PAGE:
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Bookends: Climate change thriller turns up the Arctic heat November 27, 2014

Posted by klondykewriter in Bookends.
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Bookends: Climate change thriller turns up the Arctic heat

By Dan Davidson

June 11, 2014

– 832 words –

 

Arctic DriftArctic Drift

By Clive and Dirk Cussler

Berkley Books

593 pages

$12.50

 

It’s been a few years since I read one of Cussler’s Dirk Pitt thrillers, so when this one turned up with a plot set on Canada’s west and northern coasts, I decided to give it a try.

There have been some changes made. Dirk’s married. His wife, Loreen, is a US Senator. His former boss is now the vice-president of the USA and Dirk’s now the head of (National Underwater and Marine Agency). Dirk had children with another woman somewhere along the way and the young man is named after his father. This means that the younger man gets to be called Dirk throughout the book, while his father is called Pitt.

That’s the only really confusing part of the story, other than that the whole thing has to be taking place in some other dimension that just happens to be pretty much identical with our planet, because the degree to which tensions heat up between Canada and the USA in this story is definitely out of this world.

It doesn’t start there through. It starts with the Franklin Expedition back in 1848. On the two frozen in ships one crew has gone mad for some reason. The remaining sane crew members flee the Erebus and make for the Terror and some degree of safety. Eventually, as we know, they all die on the ice, but the mystery of the madness remains unsolved for the next 160 years.

Later on, off the coast of British Columbia, near Kitimat, the crew of a pleasure cruiser is overtaken at sea by a ghastly white mist and die in agony in mere minutes.

Later Dirk and sister Summer find the boat and report the tragedy, leading them to explore more around the area of Terra Green’s new carbon dioxide sequestration plant. Later they will find that all is not what it seems there.

In the Arctic Ocean a Canadian Coast Guard ship is rammed by what seems to be a large freighter towing a barge. It doesn’t sink, but the outrage appears to have been perpetrated by a ship flying American colours.

Off the coast of Vancouver Island a Canadian Senator stops to help a man who appears to have swamped his small boat and is in distress. But he’s not, and he pulls her into the water and drowns her.

Still later, an Arctic science exploration crew living on the ice pack is rammed by another boat that appears to be an American military vessel. All but a handful of the scientists die as their floes break up. The survivors are picked up by the NUMA ship, the Narwhal.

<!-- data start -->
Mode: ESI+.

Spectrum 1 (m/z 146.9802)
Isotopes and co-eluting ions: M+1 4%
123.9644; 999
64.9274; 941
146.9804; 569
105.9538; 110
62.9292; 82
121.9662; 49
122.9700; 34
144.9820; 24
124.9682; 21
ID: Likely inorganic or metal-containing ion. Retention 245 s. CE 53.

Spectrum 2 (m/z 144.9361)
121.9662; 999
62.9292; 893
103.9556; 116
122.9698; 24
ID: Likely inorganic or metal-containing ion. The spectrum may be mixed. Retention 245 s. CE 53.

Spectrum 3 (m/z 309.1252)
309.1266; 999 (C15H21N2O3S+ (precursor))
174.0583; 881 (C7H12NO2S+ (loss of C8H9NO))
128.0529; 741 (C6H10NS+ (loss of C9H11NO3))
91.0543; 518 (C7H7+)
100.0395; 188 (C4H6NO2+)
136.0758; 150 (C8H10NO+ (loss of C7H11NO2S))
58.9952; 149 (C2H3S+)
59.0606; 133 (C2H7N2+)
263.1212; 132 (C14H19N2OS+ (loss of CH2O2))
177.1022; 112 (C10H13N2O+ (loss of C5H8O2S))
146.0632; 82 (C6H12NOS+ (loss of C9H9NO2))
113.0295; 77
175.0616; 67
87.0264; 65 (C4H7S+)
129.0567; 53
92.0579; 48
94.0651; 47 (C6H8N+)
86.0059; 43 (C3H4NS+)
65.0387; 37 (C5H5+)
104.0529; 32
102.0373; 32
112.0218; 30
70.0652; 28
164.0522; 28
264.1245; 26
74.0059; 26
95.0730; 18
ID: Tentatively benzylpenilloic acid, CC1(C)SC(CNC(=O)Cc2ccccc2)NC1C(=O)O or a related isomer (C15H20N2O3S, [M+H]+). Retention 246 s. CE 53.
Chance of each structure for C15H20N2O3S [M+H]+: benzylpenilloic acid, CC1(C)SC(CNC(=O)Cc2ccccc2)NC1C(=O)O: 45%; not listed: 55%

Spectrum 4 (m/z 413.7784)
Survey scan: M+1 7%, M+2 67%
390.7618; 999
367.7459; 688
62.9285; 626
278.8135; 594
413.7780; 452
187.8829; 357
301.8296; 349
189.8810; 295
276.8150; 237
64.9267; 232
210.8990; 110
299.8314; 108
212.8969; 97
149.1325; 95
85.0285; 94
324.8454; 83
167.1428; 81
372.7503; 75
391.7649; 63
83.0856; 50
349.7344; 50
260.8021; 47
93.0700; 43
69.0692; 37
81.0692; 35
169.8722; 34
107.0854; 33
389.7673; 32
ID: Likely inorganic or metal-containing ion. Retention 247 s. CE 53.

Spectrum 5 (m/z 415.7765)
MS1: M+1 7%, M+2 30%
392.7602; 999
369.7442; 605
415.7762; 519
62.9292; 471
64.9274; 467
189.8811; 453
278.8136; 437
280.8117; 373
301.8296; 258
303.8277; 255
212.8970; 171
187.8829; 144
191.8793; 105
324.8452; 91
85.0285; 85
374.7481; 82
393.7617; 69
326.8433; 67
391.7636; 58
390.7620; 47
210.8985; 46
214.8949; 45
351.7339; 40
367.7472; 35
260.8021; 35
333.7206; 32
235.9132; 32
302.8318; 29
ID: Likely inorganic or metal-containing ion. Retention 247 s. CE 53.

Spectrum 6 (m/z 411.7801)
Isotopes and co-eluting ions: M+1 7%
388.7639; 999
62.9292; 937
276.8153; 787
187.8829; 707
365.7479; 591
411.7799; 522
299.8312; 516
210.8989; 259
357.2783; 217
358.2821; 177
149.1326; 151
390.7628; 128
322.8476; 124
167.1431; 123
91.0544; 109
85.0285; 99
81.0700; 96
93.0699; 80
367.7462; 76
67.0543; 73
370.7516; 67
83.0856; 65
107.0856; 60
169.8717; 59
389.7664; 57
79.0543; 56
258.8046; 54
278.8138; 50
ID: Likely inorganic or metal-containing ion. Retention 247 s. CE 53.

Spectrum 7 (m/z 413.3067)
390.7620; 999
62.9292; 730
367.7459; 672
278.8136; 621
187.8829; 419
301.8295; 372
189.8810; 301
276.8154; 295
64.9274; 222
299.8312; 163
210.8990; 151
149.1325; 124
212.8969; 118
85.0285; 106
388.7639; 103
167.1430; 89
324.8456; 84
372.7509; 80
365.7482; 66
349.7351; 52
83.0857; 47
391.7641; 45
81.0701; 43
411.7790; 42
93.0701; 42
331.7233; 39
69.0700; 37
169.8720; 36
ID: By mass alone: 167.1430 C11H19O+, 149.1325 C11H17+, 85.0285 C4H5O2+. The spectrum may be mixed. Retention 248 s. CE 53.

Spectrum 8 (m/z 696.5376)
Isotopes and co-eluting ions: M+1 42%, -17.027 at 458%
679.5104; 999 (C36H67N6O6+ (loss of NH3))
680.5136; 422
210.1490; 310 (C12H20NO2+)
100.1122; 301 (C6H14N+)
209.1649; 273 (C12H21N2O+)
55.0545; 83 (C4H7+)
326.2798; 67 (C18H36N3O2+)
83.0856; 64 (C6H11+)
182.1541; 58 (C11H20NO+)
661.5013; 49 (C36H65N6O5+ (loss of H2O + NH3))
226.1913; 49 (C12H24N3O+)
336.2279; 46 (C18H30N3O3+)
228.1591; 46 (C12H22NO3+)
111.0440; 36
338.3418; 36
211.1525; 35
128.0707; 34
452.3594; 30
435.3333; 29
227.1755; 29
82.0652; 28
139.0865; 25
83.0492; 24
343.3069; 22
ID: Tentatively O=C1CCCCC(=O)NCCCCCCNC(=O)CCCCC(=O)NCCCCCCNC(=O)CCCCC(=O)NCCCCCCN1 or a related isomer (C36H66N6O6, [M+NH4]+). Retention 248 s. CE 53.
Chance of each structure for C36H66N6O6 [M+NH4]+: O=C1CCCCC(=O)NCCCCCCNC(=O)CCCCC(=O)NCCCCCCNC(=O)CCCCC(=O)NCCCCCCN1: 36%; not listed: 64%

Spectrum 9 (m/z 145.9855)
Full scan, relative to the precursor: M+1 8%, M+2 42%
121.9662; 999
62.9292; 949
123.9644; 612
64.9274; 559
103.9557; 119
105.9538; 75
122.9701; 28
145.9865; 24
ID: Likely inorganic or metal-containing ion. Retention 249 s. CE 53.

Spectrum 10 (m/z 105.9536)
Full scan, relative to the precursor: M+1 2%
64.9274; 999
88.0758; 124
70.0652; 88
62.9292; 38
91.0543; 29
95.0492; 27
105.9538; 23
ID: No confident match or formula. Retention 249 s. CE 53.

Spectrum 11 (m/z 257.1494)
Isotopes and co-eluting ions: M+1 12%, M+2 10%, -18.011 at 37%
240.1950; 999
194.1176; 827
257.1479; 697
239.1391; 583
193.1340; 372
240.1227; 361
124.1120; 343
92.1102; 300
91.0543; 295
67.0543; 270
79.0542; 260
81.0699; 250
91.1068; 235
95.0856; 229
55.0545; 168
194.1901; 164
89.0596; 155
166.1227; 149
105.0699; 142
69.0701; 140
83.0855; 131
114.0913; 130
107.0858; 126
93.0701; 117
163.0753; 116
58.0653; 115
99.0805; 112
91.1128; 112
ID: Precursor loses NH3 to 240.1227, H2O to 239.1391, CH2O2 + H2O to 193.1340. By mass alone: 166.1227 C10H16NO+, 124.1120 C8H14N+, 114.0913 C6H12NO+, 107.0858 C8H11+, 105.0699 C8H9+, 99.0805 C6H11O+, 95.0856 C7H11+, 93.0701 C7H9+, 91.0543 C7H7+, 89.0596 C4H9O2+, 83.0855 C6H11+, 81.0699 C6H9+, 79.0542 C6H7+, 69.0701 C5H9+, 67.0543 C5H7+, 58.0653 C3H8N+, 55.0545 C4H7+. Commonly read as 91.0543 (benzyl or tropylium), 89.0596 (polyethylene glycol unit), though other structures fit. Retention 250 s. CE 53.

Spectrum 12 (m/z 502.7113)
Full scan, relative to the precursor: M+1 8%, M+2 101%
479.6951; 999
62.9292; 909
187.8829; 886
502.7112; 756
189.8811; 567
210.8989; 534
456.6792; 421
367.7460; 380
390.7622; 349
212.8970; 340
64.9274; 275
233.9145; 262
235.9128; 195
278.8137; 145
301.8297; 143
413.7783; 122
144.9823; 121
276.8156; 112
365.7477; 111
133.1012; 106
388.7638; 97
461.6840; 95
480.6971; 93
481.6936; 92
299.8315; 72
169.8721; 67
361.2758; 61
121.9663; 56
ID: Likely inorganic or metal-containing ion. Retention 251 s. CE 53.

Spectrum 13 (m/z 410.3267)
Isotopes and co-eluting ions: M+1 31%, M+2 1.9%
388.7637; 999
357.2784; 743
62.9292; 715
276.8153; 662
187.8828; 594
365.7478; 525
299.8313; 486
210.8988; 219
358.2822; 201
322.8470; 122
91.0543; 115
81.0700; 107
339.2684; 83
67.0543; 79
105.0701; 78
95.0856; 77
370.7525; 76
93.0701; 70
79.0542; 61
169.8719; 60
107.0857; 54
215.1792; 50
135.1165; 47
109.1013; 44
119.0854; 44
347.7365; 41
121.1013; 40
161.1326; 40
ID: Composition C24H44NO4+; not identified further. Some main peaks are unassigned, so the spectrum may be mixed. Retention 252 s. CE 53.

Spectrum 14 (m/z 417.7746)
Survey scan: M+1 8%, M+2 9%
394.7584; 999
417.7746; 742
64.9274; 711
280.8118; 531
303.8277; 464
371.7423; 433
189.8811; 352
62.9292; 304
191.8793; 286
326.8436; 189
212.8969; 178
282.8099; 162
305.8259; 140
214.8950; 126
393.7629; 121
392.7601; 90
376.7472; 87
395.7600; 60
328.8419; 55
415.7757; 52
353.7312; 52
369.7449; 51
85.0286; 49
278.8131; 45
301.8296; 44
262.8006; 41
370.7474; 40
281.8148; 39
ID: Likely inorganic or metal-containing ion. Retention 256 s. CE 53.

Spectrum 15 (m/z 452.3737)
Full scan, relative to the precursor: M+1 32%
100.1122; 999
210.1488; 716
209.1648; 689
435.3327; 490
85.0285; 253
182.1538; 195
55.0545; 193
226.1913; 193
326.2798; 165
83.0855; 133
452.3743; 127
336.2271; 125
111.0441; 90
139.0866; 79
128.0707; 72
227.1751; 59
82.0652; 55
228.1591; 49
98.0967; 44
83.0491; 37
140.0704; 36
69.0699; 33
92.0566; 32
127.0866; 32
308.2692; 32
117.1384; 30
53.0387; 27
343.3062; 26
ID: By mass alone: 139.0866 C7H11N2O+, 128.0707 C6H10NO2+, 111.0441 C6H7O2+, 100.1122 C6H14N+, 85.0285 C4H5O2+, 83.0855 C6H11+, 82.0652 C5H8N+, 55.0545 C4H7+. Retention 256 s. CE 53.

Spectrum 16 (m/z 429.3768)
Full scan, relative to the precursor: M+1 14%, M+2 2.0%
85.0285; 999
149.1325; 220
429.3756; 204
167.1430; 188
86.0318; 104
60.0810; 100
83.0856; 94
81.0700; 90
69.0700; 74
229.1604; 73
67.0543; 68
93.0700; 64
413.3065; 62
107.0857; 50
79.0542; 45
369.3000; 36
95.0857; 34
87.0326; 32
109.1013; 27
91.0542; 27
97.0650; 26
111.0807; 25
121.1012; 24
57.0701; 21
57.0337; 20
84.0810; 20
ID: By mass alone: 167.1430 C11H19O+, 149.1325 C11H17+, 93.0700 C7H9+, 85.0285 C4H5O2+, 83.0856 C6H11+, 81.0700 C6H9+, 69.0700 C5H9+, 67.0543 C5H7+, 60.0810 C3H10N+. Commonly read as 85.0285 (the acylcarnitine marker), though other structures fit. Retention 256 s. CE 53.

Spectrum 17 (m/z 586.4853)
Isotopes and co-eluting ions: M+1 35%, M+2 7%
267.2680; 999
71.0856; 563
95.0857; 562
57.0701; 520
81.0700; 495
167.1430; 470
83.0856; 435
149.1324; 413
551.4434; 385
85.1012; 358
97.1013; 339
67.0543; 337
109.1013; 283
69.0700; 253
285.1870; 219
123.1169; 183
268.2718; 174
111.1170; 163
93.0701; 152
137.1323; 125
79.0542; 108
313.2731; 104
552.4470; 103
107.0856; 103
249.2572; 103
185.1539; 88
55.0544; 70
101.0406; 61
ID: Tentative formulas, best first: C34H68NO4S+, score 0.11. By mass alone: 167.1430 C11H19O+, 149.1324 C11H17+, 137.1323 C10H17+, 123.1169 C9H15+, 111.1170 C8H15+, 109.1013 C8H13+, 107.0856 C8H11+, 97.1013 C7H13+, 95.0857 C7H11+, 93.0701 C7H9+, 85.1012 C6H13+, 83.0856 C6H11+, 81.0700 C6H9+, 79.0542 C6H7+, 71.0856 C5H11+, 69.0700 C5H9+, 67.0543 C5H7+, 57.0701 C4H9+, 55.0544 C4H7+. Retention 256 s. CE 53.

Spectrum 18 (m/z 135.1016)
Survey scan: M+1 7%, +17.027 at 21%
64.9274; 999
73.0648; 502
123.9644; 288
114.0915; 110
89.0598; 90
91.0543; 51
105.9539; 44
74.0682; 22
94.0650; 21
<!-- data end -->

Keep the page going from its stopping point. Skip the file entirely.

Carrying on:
Finally, in Washington, a scientist comes up with a process to create artificial photosynthesis, a process that will, by itself, cut down and eliminate much of the CO2 that is being pumped into the air and contributing to whatever natural processes are already triggering climate change. Her lab blows up and she is badly injured. This gets the elder Pitt involved in the search for the rare mineral she needs to make the process work. There might have been some on one of Franklin’s ships.

Those are all the plot threads that you need to have to realize that this is a multilayered thriller with a lot of connections to some of our current problems. It’s a bit of wishful thinking to propose that anyone could find what amounts to a kill-switch for climate change, but it’s not hard to believe that some unscrupulous one per center wouldn’t find a way to make money out of the problem with a murderous scam that really just makes it worse.

There’s lots of action for the teams in this story. Young Dirk and Summer face danger off the west coast, while Pitt senior is nearly killed in an ambush in Northern Ontario. In a bit of meta-fiction, he is rescued by a gent named Clive Cussler who is touring in a nautically tricked out RV motorhome.

For the climax we move to the Arctic Ocean and some action at sea, under the sea, on Arctic islands and on the frozen hulk of the Erebus itself. If Mr. Cussler will just tell the Canadian government where he found it, we can stop looking for it. Remember, he did write the book Raise the Titanic some years before the actual wreck was found.

As I said at the beginning, a book that almost has the Canadian government declaring war on the USA has to be set on some other planet. There are a lot of coincidences in this story and I had to smile at some of the events, but it was a cracking good yearn and it moved right along.

Cussler hasn’t had any luck getting his books translated into movies, or I’d suggest this one.

 

-30-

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